Your thoughts affect what you do, how you act, the kind of person you are, how you feel, and what you attract. Your thoughts can either solve problems or create them. Regardless of what your thoughts are, they are within your control.
Even the most positive, proactive person can have negative thoughts. A normally upbeat, happy individual will have off days. Although you chose your thoughts, there are thoughts that seem to pop into your head on their own.
How do you select the most desirable thoughts? What do you do when you have unwanted ones? Start by concentrating on what you want rather than what you don’t want. In every area of your life, there is something you want. Aspects of your personality, material desires, lifestyle goals, and how you want to feel are all impacted by how you think.
For each of your objectives, gear your thoughts to obtaining what you want versus avoiding that which you don’t want. If having more money is a desired outcome, you want to think about earning enough for your needs rather than trying to avoid bankruptcy. Perhaps you want to be more organized. Picture yourself as an organized person instead of thinking you have to stop being unorganized.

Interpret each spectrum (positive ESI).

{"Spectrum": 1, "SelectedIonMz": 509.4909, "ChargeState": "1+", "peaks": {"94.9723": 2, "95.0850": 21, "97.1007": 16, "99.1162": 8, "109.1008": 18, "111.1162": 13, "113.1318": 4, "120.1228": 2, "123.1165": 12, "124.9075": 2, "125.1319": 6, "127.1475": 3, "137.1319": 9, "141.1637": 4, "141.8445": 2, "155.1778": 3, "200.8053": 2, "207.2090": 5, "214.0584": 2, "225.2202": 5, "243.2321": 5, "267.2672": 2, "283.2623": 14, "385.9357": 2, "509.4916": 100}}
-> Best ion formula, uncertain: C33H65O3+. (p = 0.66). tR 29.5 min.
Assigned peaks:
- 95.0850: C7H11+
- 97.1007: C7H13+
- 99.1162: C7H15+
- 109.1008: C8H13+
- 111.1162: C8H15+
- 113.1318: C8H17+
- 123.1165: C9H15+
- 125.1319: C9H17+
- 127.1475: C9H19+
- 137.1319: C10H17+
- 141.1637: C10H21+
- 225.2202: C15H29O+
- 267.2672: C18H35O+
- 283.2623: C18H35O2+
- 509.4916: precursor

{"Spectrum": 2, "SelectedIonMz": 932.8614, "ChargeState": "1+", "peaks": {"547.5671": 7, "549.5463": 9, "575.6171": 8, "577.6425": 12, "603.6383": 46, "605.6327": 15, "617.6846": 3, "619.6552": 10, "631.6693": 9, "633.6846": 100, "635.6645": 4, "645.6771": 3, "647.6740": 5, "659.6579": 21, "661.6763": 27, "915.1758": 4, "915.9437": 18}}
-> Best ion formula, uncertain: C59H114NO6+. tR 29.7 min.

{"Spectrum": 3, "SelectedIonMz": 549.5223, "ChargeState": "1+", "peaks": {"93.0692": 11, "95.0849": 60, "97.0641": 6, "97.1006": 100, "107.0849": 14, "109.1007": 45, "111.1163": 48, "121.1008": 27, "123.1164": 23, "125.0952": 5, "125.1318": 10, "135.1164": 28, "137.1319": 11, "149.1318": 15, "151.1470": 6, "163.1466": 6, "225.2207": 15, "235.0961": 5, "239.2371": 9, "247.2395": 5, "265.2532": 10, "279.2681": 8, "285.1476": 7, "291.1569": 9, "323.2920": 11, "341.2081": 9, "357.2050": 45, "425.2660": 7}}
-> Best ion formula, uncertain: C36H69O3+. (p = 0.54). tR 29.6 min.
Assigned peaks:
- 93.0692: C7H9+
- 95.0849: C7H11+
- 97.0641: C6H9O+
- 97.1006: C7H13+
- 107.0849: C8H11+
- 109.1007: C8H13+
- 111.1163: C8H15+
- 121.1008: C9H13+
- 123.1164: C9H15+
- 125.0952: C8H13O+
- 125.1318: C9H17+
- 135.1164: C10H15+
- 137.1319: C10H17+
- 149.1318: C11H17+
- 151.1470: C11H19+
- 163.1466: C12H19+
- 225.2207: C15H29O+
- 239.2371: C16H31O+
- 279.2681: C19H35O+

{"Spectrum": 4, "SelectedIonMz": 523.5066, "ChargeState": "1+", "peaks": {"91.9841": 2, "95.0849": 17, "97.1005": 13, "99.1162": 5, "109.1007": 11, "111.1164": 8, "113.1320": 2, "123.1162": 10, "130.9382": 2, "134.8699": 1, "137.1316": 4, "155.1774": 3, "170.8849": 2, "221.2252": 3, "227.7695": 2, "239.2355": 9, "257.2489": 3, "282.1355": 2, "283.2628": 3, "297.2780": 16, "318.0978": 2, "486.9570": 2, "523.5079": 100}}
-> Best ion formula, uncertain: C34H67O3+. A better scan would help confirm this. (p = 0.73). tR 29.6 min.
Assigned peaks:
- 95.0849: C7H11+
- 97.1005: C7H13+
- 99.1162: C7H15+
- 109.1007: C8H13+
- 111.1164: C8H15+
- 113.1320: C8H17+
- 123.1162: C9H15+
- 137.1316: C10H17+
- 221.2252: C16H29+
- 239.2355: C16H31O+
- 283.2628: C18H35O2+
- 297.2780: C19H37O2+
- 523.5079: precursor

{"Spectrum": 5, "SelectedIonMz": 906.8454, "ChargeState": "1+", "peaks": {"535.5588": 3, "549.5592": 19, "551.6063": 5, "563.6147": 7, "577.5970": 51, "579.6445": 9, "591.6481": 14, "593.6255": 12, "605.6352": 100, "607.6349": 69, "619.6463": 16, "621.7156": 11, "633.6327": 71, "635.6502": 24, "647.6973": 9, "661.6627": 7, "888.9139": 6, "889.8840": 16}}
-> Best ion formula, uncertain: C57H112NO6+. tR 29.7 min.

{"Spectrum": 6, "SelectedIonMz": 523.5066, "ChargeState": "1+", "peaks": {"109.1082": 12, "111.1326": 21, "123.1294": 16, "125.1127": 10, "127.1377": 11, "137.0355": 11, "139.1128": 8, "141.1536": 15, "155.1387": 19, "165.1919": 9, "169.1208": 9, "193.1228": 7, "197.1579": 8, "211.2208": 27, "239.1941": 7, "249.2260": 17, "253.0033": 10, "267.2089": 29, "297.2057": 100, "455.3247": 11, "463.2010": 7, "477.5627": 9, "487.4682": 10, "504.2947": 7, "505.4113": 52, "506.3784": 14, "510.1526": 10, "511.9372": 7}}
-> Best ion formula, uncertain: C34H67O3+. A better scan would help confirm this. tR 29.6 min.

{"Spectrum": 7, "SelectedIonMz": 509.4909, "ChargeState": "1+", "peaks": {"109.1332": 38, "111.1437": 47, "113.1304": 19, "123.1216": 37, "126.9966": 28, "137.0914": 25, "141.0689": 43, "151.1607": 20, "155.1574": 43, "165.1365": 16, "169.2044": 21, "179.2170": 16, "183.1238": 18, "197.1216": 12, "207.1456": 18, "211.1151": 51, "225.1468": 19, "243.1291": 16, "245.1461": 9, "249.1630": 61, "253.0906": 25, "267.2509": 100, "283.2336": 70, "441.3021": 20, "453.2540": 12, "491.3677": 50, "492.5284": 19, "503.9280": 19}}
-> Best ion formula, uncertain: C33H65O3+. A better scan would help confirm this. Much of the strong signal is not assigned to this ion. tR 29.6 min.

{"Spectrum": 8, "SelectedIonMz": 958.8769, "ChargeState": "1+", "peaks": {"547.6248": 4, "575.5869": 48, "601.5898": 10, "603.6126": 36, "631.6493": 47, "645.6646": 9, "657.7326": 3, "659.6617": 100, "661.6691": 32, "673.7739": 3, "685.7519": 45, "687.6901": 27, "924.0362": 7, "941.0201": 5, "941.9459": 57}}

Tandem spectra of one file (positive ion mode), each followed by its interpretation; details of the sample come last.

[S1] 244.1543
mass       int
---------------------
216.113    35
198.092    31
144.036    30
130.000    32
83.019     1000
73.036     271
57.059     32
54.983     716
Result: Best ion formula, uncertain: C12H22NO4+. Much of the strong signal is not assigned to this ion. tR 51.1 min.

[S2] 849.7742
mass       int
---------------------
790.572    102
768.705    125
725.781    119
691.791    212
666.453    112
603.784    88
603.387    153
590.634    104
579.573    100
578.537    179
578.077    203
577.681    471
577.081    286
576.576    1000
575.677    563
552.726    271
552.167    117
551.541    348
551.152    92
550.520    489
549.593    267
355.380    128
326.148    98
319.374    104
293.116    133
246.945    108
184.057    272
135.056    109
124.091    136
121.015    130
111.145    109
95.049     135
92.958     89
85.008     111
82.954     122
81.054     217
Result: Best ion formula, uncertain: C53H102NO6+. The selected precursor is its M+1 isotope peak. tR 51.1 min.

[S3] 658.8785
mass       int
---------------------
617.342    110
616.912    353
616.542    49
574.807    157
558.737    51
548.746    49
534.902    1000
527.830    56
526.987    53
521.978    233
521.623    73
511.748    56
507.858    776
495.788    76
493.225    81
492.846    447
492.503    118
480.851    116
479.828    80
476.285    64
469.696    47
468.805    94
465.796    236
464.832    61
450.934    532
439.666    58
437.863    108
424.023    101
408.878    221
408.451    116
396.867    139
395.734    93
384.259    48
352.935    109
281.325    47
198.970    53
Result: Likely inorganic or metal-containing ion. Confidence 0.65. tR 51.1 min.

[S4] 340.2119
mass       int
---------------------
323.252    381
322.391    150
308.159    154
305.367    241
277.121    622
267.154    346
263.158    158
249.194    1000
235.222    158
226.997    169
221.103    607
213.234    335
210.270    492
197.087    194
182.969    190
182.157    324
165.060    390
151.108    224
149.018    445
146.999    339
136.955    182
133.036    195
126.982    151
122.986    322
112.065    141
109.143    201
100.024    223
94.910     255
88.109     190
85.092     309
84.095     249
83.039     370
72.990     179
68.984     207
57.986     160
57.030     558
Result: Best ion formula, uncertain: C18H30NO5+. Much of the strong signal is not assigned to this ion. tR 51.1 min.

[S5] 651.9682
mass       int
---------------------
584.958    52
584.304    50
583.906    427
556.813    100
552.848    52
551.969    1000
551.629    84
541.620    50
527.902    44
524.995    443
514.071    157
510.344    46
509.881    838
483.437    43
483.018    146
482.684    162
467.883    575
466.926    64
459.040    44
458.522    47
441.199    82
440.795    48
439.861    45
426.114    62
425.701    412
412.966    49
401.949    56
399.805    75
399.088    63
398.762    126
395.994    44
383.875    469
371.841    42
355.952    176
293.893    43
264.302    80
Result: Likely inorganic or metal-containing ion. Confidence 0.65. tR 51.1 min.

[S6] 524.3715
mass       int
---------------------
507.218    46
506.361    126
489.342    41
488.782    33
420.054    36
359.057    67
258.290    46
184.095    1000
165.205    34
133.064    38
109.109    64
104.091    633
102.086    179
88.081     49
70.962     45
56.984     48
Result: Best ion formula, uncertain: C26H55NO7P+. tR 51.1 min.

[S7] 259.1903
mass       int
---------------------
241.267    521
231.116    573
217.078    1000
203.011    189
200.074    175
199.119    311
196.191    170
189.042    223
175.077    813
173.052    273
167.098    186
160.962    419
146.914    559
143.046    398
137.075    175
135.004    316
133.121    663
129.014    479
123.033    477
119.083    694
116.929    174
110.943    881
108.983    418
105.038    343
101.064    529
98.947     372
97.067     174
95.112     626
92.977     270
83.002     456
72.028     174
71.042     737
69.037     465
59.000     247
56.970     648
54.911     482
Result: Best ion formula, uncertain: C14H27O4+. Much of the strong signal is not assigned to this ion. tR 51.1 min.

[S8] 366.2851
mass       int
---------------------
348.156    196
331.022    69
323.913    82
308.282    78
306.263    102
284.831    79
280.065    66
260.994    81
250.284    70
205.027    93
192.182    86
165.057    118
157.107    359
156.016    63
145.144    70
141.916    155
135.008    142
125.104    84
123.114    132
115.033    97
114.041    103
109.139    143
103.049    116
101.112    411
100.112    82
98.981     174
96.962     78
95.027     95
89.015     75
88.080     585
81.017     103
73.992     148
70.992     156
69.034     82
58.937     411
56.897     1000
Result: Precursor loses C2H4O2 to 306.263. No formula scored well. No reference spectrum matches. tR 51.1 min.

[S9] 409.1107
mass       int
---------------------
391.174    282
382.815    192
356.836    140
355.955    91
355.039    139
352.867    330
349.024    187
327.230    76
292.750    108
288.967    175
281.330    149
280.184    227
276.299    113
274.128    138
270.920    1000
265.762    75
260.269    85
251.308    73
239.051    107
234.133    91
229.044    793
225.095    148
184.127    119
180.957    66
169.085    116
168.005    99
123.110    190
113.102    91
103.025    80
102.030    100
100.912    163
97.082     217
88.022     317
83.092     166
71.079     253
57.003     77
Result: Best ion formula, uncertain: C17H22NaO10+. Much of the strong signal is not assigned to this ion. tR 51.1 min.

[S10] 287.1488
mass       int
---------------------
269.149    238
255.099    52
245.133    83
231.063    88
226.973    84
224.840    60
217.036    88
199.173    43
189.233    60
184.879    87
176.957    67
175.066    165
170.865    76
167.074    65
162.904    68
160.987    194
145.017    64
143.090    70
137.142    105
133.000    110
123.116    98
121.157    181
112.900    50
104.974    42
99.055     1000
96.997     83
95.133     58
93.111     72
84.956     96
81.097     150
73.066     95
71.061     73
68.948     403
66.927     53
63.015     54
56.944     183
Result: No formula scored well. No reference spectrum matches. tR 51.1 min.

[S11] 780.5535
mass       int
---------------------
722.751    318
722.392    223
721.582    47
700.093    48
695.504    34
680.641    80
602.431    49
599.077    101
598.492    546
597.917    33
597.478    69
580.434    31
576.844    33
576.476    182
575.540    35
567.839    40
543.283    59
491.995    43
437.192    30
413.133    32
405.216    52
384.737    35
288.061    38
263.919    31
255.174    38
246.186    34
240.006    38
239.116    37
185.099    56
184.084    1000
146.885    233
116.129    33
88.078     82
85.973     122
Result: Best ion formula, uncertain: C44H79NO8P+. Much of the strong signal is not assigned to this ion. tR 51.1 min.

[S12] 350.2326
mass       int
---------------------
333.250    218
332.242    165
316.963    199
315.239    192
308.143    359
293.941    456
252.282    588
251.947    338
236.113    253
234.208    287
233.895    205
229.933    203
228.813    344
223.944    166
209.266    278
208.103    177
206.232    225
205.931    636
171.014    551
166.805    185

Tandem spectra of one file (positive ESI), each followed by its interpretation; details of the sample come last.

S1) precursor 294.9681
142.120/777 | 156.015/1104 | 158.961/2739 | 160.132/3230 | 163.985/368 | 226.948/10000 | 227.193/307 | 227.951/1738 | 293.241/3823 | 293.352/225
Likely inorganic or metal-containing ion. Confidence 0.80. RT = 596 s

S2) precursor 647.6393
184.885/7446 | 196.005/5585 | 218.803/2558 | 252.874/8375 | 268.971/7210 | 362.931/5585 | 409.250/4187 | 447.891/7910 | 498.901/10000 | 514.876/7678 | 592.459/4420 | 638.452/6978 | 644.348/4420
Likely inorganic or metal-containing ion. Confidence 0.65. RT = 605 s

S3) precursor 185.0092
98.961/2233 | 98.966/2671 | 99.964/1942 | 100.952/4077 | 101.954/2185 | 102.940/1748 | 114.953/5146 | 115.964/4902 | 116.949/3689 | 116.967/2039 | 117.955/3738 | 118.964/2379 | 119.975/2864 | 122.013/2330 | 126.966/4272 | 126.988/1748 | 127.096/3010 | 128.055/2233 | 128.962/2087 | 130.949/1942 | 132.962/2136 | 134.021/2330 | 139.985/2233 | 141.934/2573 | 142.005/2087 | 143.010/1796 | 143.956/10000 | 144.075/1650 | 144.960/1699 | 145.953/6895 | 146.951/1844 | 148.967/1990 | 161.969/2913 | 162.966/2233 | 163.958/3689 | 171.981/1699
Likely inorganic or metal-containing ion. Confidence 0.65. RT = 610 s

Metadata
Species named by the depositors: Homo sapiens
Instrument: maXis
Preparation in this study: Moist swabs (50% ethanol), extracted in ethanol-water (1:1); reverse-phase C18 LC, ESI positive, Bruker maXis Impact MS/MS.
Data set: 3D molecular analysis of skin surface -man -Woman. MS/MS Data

Thinking about what you want to accomplish is far more effective than thoughts of what you want to avoid. You already use this approach in many aspects of your life. When going to work each day you think about what you have to get done rather than attempting to just make it through the day without getting fired.
In your car, your purpose is reaching a specific destination rather than thinking about not driving off the road. When you sit down for a meal, you think about enjoying your food rather than not choking. Since your thoughts about daily routines are already outcome based, it’s not that hard to apply the same approach to major goals.
When negative thoughts pop into your head, as will happen, is something amiss? Don’t worry, there’s nothing wrong. Negative thoughts are normal. There is no problem with you. Fighting these unwanted thoughts won’t keep them away. You have to replace them with other, more desirable thoughts.
Suppose you are on your way to a job interview. You really want the job and feel you will be a good fit for the position. While waiting to be called in for the interview, you start worrying about being unable to answer the questions well. You become nervous and try to force the unwanted thoughts out. A better approach is to change your thoughts to something positive. So focus on how well you will come across and how impressive you will sound.
Your thoughts are your own. They may be influenced by other people or events, but the final responsibility for them is yours. If you don’t like what you think about, make changes. Don’t make excuses. Develop a constant awareness of what you are thinking about. This allows you to make adjustments as needed.
NOW AVAILABLE: “Dare to Live Without Limits,” the book. Visit www.BryanGolden.com or your bookstore. Bryan is a management consultant, motivational speaker, author, and adjunct professor. E-mail Bryan at email@example.com or write him c/o this paper.
© Bryan Golden